In view of your considering the enriching the language of the text, as a Reformed Bach-loving organist I invite you to a further enriching adventure of engaging your fame and influence on Christ's Church to likewise enrich your and our melodic and harmonic language today by meditating on the richness of the saintly Johann Sebastian Bach, affectionately known by some musicians as "The Fifth Evangelist." See the piano-vocal version scores of his great, profound cantatas at www.bach-cantatas.com. For virtual pipe organ mp3s of his greatest organ music ever composed, www.virtuallybaroque.com
(Bach by title: www.virtuallybaroque.com/list2b.htm,
Bach by BWV#: www.virtuallybaroque.com/list6.htm, especially
www.virtuallybaroque.com/list6c.htm
www.virtuallybaroque.com/list6d.htm
www.virtuallybaroque.com/list6c.htm), though of course many of these works other than that based on the chorale (German hymn) lacks the sacred Christ-centered text so crucial for his work as for you. While I try to keep as abrest of modern Christian "music" as I can I must admit its poverty of melody and harmony is so great it's sometimes hard to endure, so I invite you prayerfully to reflect on Bach's music as an influence that has even moved great pagan Dawkins to chose it for a trip to a desert island, a piece from one of his Passions no less! that shows him still powerfully preaching God's Word through his music despite being dead for 258 years! Solely by Grace! Solely to God's Glory!
Score index:
www.bach-cantatas.com/IndexScores.htm
Text & translation index:
www.bach-cantatas.com/IndexTexts.htm

Russ Davis said...

Dear Steve:
If you had read John Piper's SCRIPTURAL basis for Christian hedonism you couldn't say what you have said (sadly rejecting it for human wisdom and Biblical ignorance so common today), a basis given in many places at www.desiringGod.org, especially in his flagship book "Desiring God" the relevent part of which is seen at www.desiringgod.org/dg/id228_cf.htm.
where it cites Deuteronomy 28 :47-48.
As he says in part,
"... 4. The fourth reason I use the term Christian Hedonism is that it has an arresting and jolting effect. My heart has been arrested and my life has been deeply jolted by the teaching of Christian Hedonism. It is not an easy or comfortable philosophy. It is extremely threatening to nominal Christlans.

It is based on the devastating truth of Christ when he said, "Because you are lukewarm, and neither cold nor hot, I will spew you out of my mouth" (Revelation 3:16). This is utterly shocking. Should we not then find words to shock ourselves into realizing that eternity is at stake when we disobey the commandment, "Delight yourselfin the Lord (Psalm 37:4)?

Most of us are virtually impervious to the radical implications of familiar language. What language shall we borrow to awaken joyless believers to the words of Deuteronomy 28 :47-48 ?

Because you did not serve the Lord your God with joyfulness and gladness of heart . . . therefore you shall serve your enemies whom the Lord will send against you. . . and he will put a voke of iron upon your neck, until he has destroyed you.

How shall we open their ears to the shout of Jeremy Taylor: "God threatens terrible things, if we will not be happy!"?9

I have found over the years that there is a correlation between people's willingness to get over the offensiveness of the term Christian Hedonism and their willingness to yield to the offensive biblical truth behind it. The chief effect of the term is not that it creates a stumbling block to the truth, but that it wakens people to the fact that the truth itself is a stumbling block-and often a very different one than they expected."
God save us all and open our heats and minds and thoughts and ways to His that are higher,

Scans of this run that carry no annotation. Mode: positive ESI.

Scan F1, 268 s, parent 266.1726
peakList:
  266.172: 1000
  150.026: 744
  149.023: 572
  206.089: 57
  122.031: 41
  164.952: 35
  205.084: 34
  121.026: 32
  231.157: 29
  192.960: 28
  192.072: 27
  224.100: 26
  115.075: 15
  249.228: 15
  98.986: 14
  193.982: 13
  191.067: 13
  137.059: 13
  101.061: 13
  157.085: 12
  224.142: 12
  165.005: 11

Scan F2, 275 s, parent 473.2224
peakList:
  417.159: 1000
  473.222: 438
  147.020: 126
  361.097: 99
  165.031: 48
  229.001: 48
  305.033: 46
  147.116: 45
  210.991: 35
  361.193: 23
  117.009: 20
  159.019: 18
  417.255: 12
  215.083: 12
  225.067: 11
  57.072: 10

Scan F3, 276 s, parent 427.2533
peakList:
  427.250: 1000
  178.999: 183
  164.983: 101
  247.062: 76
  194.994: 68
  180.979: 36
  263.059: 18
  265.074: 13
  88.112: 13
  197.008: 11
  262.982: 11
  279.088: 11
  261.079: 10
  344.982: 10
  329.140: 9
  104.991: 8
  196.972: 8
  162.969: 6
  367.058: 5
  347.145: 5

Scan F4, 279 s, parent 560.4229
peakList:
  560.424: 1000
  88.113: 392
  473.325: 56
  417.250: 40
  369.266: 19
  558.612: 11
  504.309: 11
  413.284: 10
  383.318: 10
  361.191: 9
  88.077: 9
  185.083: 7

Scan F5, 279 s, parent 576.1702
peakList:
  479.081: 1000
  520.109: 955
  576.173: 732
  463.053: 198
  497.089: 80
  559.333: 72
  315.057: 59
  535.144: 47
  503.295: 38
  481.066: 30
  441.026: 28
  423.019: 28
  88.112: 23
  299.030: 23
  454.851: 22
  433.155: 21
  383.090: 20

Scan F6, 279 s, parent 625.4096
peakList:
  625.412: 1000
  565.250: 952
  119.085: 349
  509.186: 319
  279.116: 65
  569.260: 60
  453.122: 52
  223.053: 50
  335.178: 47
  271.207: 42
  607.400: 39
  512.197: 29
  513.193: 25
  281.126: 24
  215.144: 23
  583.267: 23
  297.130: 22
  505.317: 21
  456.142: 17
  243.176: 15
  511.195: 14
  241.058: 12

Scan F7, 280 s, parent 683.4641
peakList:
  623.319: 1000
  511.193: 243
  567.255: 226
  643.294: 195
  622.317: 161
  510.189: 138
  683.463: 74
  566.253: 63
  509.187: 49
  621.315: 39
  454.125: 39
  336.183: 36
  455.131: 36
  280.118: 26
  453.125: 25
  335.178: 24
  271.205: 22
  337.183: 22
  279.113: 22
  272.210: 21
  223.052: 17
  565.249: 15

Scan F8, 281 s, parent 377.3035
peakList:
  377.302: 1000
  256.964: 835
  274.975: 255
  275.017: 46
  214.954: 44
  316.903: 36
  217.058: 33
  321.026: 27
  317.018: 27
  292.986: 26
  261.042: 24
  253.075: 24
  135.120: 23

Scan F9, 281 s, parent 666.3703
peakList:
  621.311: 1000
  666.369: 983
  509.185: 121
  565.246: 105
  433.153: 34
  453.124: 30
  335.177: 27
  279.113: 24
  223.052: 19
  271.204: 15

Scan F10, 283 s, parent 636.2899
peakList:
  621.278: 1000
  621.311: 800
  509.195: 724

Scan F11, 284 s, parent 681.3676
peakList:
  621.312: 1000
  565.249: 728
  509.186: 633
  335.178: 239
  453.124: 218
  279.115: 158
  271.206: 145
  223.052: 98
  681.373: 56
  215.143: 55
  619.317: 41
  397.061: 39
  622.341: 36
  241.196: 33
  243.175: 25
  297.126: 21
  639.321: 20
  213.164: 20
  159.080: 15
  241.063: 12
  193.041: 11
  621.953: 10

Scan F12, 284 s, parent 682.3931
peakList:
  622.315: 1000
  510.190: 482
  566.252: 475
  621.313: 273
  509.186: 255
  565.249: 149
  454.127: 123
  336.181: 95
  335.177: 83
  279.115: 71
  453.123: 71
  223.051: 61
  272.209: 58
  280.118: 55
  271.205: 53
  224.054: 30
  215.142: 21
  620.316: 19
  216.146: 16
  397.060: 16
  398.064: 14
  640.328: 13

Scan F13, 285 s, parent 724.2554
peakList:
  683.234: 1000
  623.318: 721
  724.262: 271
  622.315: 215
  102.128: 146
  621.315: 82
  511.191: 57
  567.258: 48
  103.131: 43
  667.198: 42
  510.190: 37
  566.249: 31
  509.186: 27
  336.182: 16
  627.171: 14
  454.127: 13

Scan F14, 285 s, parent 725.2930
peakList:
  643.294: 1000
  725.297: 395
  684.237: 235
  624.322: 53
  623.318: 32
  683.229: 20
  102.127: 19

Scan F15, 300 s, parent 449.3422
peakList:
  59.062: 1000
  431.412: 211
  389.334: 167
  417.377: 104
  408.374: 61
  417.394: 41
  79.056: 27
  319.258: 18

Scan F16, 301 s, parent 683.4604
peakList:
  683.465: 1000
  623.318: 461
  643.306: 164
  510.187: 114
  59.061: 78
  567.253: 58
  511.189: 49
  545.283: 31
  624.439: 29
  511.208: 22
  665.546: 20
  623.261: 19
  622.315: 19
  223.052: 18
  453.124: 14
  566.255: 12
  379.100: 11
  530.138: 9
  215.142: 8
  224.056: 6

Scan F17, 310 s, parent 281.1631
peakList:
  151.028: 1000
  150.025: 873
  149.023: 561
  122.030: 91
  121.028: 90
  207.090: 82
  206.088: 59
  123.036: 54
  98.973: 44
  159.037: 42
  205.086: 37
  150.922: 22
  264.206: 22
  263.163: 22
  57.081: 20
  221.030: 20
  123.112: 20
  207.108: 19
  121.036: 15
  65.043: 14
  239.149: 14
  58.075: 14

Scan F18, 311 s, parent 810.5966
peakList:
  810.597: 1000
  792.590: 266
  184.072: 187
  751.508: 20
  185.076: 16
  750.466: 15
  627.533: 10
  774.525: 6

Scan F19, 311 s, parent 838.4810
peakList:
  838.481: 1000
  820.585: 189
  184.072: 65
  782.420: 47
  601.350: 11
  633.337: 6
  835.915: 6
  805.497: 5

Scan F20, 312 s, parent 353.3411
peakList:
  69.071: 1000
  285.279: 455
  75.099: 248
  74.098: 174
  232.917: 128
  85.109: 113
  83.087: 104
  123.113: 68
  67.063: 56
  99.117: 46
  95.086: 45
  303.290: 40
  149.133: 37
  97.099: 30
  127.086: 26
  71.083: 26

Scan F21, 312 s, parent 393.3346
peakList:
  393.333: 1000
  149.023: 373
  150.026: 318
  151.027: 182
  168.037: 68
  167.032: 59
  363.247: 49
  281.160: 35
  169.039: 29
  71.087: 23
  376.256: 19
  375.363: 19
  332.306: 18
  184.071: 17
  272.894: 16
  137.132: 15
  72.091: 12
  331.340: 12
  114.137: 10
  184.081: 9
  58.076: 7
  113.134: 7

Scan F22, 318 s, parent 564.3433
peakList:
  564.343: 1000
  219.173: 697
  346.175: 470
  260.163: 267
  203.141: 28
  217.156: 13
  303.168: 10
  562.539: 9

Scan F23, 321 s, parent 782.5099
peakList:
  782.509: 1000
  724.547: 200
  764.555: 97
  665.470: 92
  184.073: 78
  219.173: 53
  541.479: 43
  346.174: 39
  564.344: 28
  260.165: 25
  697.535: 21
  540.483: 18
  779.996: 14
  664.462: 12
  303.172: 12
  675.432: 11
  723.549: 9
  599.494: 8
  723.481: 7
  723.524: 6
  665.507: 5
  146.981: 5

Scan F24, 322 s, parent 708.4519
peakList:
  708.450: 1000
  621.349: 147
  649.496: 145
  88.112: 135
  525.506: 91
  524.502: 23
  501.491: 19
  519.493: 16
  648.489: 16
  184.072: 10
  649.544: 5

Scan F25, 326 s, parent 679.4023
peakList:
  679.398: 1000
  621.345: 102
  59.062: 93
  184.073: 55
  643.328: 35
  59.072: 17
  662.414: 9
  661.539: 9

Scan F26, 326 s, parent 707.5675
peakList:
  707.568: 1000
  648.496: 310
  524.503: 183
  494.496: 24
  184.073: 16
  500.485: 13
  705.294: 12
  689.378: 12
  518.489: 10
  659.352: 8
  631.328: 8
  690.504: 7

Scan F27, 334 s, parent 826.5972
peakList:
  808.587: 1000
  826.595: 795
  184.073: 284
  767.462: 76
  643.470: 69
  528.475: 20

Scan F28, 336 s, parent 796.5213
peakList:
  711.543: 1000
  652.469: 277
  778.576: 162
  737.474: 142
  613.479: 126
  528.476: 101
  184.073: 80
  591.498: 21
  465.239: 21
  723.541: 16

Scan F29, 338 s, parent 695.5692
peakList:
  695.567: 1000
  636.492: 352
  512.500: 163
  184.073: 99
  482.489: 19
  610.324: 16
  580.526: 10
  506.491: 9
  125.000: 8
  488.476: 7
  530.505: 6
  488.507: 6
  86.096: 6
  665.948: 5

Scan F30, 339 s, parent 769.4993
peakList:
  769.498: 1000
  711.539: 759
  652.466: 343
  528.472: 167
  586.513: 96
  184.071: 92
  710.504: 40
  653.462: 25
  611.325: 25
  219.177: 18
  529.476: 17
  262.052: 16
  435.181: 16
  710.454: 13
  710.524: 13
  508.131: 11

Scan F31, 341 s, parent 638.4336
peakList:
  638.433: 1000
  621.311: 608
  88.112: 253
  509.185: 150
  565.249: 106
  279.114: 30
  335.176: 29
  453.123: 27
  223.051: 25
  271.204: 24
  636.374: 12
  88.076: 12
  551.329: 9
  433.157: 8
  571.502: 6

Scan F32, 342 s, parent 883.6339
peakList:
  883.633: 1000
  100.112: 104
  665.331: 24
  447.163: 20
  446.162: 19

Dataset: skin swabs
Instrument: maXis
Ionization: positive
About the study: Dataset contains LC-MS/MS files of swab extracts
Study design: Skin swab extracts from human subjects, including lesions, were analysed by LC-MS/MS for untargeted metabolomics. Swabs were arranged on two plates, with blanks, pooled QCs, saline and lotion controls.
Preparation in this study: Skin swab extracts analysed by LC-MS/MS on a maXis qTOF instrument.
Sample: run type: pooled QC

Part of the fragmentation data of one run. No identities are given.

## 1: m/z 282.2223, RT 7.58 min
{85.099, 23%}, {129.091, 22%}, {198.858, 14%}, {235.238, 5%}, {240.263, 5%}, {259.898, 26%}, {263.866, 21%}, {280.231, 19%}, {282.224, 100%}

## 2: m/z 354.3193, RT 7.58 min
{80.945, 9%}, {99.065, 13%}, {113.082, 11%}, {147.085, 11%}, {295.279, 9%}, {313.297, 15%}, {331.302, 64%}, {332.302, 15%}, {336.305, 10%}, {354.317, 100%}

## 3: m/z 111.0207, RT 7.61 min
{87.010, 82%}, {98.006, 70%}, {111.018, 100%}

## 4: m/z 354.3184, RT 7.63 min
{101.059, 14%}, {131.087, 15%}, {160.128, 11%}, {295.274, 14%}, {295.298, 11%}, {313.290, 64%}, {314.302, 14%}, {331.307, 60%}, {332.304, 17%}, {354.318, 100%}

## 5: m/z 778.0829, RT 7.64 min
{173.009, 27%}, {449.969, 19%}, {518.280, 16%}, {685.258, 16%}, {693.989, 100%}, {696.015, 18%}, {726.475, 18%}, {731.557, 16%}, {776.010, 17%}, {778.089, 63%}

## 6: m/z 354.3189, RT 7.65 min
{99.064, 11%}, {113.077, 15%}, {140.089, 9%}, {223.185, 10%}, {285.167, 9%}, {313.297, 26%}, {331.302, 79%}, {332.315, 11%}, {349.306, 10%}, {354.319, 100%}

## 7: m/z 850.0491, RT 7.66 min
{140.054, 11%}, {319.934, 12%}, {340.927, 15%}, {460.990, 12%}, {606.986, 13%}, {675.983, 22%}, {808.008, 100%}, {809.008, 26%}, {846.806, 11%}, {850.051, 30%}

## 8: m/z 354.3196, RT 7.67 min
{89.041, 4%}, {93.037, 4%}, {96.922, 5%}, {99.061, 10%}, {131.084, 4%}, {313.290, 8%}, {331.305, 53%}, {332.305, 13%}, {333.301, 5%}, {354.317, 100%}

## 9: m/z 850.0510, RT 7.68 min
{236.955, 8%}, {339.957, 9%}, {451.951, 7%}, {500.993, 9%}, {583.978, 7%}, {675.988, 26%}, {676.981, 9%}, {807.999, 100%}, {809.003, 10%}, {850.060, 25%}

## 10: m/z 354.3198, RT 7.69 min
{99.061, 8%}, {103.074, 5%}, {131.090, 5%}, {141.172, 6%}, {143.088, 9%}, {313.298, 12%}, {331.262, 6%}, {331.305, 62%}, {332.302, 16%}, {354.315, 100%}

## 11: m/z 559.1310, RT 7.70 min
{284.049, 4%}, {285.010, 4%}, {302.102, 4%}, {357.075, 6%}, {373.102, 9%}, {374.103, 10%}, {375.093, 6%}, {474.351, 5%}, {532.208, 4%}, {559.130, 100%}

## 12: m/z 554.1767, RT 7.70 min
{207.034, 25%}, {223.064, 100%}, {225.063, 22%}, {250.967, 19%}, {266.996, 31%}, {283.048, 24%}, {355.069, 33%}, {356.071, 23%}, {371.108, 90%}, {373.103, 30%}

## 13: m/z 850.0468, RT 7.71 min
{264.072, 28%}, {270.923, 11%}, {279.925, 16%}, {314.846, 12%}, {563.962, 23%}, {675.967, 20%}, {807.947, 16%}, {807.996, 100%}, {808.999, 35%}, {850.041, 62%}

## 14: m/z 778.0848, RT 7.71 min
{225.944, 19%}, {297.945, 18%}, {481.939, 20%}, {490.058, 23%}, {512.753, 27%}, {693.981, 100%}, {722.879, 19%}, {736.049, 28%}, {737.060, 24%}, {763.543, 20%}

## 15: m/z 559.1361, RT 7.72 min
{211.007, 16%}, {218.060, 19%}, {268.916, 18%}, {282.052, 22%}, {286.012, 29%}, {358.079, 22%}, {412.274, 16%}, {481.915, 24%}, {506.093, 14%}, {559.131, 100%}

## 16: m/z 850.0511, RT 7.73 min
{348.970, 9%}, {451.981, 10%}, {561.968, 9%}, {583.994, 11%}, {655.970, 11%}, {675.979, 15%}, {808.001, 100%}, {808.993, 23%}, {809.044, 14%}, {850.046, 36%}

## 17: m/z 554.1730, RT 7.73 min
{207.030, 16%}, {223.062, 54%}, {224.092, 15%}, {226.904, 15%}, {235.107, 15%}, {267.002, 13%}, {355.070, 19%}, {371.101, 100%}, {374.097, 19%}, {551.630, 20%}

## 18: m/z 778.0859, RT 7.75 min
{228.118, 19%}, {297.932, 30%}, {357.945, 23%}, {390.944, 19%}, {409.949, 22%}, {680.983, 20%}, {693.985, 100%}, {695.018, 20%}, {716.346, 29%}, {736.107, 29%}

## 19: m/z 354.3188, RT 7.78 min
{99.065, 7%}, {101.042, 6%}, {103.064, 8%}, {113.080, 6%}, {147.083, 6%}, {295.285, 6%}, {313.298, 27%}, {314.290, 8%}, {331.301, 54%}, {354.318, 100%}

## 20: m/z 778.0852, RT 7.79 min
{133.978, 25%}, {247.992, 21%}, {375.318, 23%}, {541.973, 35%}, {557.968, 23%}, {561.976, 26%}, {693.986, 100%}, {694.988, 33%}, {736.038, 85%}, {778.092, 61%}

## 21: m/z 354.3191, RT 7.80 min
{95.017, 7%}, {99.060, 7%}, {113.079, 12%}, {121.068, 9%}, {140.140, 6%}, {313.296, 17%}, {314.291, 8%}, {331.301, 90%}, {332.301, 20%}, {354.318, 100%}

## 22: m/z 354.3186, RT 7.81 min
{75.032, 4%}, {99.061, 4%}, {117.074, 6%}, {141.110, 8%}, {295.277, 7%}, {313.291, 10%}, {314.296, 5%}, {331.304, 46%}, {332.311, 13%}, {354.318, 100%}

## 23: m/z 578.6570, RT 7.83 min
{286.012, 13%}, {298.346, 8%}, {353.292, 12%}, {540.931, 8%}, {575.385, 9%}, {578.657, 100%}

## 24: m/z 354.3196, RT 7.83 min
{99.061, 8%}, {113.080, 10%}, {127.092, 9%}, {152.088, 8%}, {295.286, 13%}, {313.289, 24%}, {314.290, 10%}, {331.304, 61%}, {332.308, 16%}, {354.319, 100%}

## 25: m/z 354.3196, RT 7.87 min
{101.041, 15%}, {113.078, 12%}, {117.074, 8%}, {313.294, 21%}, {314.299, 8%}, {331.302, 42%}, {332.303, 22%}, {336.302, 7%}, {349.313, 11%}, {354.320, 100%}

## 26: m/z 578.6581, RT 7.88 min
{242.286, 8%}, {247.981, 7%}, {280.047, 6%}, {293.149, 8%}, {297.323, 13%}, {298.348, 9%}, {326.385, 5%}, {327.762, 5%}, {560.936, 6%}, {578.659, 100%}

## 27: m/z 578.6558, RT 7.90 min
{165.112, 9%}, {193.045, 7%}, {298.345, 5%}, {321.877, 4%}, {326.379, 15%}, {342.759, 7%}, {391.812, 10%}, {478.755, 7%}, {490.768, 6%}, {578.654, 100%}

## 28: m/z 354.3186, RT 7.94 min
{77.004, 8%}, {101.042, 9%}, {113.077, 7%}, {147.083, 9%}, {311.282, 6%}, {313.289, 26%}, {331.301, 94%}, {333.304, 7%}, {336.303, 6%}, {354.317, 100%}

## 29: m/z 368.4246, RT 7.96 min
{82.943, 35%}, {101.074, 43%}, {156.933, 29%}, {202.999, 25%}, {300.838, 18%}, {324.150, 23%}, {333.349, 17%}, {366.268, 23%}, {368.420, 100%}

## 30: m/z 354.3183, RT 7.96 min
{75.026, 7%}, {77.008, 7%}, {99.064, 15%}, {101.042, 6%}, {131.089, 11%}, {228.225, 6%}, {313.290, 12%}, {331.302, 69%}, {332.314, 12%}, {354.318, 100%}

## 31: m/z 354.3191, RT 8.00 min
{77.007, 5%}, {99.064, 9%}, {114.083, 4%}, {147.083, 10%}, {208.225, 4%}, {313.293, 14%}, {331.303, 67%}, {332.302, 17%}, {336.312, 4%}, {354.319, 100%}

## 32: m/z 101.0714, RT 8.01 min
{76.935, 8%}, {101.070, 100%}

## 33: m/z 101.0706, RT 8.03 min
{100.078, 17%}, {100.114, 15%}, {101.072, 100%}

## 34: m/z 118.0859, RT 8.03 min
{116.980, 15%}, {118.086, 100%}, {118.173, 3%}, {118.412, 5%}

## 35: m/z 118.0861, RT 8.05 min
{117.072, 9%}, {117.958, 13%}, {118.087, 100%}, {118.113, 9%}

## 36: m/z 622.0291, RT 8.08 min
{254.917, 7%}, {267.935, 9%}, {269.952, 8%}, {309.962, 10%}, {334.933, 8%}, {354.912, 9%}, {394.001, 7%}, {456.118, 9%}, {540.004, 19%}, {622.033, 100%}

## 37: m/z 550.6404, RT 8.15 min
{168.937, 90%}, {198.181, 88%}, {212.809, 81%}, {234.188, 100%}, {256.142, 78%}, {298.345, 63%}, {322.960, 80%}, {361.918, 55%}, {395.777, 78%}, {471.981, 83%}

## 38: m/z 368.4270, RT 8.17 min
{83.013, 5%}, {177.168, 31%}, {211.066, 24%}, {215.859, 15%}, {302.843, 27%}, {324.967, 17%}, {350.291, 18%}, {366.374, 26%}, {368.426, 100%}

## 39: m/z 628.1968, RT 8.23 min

Russ Davis

Denise said...

"For Piper, 'hedonism' is the belief that the point of life is to be happy, and as he describes in his book 'Desiring God', for a Christian that happiness comes in enjoying God (WSC answer 1: Man's chief end is to glorify God and enjoy Him forever). Accg to Piper, we are to be hedonists in Him: our aim and purpose, as the Westminster divines understood it, is to seek pleasure in God." - bluewood

Hi bluewood.

Here's where part of the problem is. Why is a word definition up to Piper to create? That actually makes my point. Piper is using a historically pagan notion and slapping it onto Christ and HIS own, and he knew he was being provocative when he did it. This is not the way of Christ Jesus.

The word "hedone" used in Scripture was not for believers but UNBELIEVERS. Its a perversion to use such a word for Christians.

2Pe 2:13 suffering wrong as the wage for their wrongdoing. They count it pleasure to revel in the daytime. They are blots and blemishes, reveling in their deceptions, while they feast with you.

I would recommend reading this article: http://www.metropolitantabernacle.org/?page=articles&id=3

This is the problem with Post-Modern thinking: anyone can redefine terms and claim truth is blurry. I mean, now we've got "Muslim Christians" and "Christians" claiming "Allah" is a perfectly suitable name for God, when in fact HE has already revealed His name to us. As 1Cor. 6says, we cannot marry paganism with Christ or Christianity. I believe God is very specific in the words HE chose to use to reveal Himself to us.

Also, "WCF" I think you meant to say. WCF isn't Scripture. I do not want man's commentary on the duty of man. I want the Master's view.

Scripture says:

Ecc 12:13 The end of the matter; all has been heard. Fear God and keep his commandments, for this is the whole duty of man. 14 For God will bring every deed into judgment, with every secret thing, whether good or evil.

Within Scripture we see all that the "whole duty" of man contains. Its not a sensuous or sensual enjoyment of the here and now. Its pleasing the Master and being conformed to His image. Does it mean we don't enjoy His creation? No. But that is not the whole duty of man. We are not of this world and therefore are not to be preoccupied by the things of it:

2Ti 2:4 No soldier gets entangled in civilian pursuits, since his aim is to please the one who enlisted him. 5 An athlete is not crowned unless he competes according to the rules.

I hope you see what I mean.